A few weeks ago I had a discussion with a Filipino woman who is teaching English at an international school. This school is a low-end international school run by Seventh Day Adventists. Many of the low-end international schools push Christianity
and the Bible trying to convert the students to become fundamentalist Christians. The students have to go to the school church every day or every week to listen to a Christian sermon (even if they aren’t Christian). Most parents that send
their kids to these schools aren’t interested in Christianity at all, but they aren’t rich enough to send their kids to schools like ISB that don’t push religion. Many of these parents would probably be appalled if they knew
what kind of religious pressures students receive at these schools. These schools piss me off to no end, but that could be a topic for an entirely different essay.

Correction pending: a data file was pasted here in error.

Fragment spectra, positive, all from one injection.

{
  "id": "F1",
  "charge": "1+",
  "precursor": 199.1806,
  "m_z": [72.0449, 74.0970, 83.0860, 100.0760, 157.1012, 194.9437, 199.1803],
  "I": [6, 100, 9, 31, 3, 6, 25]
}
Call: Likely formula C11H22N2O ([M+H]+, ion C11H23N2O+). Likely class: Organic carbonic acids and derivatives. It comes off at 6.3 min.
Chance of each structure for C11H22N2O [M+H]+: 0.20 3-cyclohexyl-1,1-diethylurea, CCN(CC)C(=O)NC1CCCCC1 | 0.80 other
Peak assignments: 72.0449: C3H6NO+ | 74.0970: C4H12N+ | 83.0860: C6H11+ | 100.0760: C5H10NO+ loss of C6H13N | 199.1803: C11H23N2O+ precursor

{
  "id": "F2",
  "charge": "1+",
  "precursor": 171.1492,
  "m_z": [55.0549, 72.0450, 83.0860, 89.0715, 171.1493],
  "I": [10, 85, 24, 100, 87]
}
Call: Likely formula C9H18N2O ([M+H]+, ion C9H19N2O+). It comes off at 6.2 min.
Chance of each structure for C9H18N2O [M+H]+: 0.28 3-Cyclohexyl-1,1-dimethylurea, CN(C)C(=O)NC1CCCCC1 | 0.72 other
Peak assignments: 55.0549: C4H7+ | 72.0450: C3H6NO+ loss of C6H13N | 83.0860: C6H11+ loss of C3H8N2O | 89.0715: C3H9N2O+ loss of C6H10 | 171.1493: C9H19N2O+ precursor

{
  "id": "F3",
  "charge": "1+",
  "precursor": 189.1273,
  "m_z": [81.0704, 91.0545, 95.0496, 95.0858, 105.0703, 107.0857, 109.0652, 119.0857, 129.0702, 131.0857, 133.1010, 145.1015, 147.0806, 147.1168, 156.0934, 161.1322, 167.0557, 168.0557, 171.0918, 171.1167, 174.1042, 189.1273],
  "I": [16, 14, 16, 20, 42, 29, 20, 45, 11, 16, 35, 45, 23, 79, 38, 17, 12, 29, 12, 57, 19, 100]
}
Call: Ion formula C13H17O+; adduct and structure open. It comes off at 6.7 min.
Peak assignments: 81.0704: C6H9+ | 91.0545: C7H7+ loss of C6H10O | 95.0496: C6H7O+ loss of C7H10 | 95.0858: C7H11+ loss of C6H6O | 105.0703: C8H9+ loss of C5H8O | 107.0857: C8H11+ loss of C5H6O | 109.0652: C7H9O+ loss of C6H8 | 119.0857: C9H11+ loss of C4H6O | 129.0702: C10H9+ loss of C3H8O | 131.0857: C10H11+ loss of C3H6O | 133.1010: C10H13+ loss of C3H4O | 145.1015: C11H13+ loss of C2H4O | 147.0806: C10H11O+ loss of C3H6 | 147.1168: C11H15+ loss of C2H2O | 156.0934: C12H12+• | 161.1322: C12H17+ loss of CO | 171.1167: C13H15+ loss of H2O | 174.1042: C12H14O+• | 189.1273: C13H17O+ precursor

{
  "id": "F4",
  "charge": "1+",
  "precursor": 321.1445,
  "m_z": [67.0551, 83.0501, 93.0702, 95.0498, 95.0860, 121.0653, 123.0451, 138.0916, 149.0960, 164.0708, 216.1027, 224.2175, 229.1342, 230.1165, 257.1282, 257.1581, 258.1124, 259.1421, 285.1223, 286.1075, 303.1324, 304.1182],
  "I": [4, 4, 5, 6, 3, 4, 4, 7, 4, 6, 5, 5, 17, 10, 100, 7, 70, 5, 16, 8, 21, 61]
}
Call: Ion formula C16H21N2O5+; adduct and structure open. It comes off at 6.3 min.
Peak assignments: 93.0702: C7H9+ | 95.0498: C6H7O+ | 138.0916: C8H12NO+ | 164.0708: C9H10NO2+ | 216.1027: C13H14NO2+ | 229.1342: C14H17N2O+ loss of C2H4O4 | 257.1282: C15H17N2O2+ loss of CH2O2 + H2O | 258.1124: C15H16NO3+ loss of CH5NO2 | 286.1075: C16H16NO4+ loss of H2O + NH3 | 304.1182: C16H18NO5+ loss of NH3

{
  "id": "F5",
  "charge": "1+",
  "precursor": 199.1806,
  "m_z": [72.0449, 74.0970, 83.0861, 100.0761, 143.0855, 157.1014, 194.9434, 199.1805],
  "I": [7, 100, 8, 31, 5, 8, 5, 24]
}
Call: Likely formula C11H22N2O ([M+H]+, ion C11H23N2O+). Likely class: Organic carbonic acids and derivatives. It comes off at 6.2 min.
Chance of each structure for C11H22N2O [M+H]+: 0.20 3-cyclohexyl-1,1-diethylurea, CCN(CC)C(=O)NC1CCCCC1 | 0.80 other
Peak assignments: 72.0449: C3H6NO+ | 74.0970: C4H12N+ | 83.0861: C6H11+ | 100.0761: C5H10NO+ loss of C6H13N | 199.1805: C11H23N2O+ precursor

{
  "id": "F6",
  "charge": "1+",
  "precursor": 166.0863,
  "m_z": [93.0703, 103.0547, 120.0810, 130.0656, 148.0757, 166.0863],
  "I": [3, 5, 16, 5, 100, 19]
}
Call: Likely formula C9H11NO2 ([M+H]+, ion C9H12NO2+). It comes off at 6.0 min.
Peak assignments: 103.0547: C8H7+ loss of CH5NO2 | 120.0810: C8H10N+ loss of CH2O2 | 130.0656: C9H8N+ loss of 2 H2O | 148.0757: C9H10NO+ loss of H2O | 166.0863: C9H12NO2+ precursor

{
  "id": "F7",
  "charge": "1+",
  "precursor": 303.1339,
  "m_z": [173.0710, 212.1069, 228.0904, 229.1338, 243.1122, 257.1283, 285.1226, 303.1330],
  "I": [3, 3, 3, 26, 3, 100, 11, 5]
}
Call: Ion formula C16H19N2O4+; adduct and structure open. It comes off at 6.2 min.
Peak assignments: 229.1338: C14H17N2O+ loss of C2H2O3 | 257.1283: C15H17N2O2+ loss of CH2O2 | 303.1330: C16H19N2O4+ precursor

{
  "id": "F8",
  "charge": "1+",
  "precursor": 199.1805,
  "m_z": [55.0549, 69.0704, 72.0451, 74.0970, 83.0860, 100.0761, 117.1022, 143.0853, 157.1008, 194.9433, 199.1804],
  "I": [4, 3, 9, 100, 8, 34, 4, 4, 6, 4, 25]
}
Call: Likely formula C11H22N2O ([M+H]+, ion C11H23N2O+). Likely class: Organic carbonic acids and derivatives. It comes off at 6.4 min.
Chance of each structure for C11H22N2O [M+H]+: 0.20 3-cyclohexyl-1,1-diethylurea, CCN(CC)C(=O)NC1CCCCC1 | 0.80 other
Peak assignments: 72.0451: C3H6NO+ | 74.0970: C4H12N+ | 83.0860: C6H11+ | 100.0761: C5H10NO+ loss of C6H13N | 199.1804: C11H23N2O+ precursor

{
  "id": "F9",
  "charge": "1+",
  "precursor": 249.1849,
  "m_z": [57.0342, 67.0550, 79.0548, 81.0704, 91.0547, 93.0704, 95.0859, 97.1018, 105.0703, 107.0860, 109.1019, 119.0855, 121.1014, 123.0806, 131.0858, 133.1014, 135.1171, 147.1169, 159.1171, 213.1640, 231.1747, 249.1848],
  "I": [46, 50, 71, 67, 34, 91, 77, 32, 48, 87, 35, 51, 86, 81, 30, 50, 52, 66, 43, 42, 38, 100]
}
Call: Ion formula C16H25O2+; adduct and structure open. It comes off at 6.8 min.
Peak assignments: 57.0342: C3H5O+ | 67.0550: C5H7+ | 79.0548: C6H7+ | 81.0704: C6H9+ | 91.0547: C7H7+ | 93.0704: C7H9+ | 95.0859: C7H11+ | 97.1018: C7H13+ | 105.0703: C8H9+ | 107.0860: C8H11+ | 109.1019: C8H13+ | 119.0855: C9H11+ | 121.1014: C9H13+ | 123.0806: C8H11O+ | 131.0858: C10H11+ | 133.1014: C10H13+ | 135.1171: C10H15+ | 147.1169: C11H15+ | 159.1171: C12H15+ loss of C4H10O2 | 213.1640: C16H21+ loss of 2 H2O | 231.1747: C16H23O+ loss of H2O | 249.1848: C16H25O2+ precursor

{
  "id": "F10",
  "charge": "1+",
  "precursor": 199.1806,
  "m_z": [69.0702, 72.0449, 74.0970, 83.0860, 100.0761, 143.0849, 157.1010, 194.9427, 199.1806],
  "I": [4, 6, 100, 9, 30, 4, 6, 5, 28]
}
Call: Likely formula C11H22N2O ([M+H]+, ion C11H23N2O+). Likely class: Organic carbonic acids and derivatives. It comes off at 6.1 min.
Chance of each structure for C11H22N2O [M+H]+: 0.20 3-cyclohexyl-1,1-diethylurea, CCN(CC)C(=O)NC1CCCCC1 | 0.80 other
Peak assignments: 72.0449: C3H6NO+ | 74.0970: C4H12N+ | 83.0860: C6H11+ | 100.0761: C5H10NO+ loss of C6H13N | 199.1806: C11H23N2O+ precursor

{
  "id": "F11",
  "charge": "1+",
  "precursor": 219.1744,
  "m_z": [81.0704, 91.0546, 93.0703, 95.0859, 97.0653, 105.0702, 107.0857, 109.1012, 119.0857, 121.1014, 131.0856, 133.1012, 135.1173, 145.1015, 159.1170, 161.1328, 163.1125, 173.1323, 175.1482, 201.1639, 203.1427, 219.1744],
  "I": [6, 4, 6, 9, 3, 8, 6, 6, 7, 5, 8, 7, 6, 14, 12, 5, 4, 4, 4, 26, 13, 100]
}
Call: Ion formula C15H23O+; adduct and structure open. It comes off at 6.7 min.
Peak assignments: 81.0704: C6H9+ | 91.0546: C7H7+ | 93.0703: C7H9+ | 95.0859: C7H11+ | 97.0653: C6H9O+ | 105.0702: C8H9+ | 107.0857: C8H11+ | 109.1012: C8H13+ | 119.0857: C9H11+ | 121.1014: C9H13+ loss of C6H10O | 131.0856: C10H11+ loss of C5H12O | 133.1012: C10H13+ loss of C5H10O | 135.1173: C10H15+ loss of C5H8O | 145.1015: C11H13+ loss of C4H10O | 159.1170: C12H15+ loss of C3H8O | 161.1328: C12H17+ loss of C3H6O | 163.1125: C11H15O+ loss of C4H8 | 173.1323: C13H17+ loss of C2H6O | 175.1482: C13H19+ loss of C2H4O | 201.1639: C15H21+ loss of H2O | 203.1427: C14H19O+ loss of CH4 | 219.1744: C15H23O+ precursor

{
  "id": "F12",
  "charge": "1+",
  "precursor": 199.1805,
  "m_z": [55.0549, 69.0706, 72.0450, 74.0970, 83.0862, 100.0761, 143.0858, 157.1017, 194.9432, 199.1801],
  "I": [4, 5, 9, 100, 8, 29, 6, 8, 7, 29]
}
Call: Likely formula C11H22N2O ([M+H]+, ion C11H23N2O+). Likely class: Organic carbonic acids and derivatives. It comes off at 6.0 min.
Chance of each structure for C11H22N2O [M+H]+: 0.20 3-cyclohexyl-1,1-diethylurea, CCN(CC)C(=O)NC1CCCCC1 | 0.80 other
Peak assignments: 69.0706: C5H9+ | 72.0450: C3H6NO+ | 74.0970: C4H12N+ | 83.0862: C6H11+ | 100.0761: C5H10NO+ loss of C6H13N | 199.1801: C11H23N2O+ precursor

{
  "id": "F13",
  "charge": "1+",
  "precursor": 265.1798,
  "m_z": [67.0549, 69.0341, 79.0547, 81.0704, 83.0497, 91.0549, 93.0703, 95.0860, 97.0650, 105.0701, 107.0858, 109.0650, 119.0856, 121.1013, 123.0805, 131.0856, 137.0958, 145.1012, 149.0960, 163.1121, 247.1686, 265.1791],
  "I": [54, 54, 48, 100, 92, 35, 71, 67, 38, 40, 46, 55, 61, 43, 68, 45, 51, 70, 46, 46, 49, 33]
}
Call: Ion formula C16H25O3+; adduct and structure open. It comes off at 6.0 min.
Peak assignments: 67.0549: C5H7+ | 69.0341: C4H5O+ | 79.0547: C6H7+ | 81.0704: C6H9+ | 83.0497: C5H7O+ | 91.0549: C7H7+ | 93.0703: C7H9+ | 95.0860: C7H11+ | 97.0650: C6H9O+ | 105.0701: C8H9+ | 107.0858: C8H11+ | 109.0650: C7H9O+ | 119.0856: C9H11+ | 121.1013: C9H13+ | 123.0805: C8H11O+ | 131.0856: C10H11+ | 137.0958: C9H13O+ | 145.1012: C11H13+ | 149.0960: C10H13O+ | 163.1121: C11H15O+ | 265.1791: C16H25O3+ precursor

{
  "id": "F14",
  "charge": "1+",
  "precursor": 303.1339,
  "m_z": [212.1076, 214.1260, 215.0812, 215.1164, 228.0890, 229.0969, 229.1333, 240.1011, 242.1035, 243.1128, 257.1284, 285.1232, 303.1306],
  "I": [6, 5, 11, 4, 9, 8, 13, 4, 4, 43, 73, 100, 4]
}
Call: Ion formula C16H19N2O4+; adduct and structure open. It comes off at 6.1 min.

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Anyway, back to the point… The Filipino teacher told me that she speaks with “less of an accent” than many native English speaking teachers.” This comment is ludicrous because the accent of any native speaker can be
considered the normal way to speak English. I pressed her on what she meant by this comment, and she explained that she thought she sounded “more American”, which in her opinion is the standard. Therefore, she thinks her broken English
is better than an Australian or Scottish teacher’s accent because she thinks she sounds more American than he does. That is absurd. I’m sure any Aussies or Scots reading this would agree.

Please contact me if you have any insight about this. My email is



Stickman's thoughts:

Very good point this and I have to say that I have noticed that many international school kids speak with the American accent. I will say though that kids who have started at British curriculum international schools from a young age do tend to have a British accent.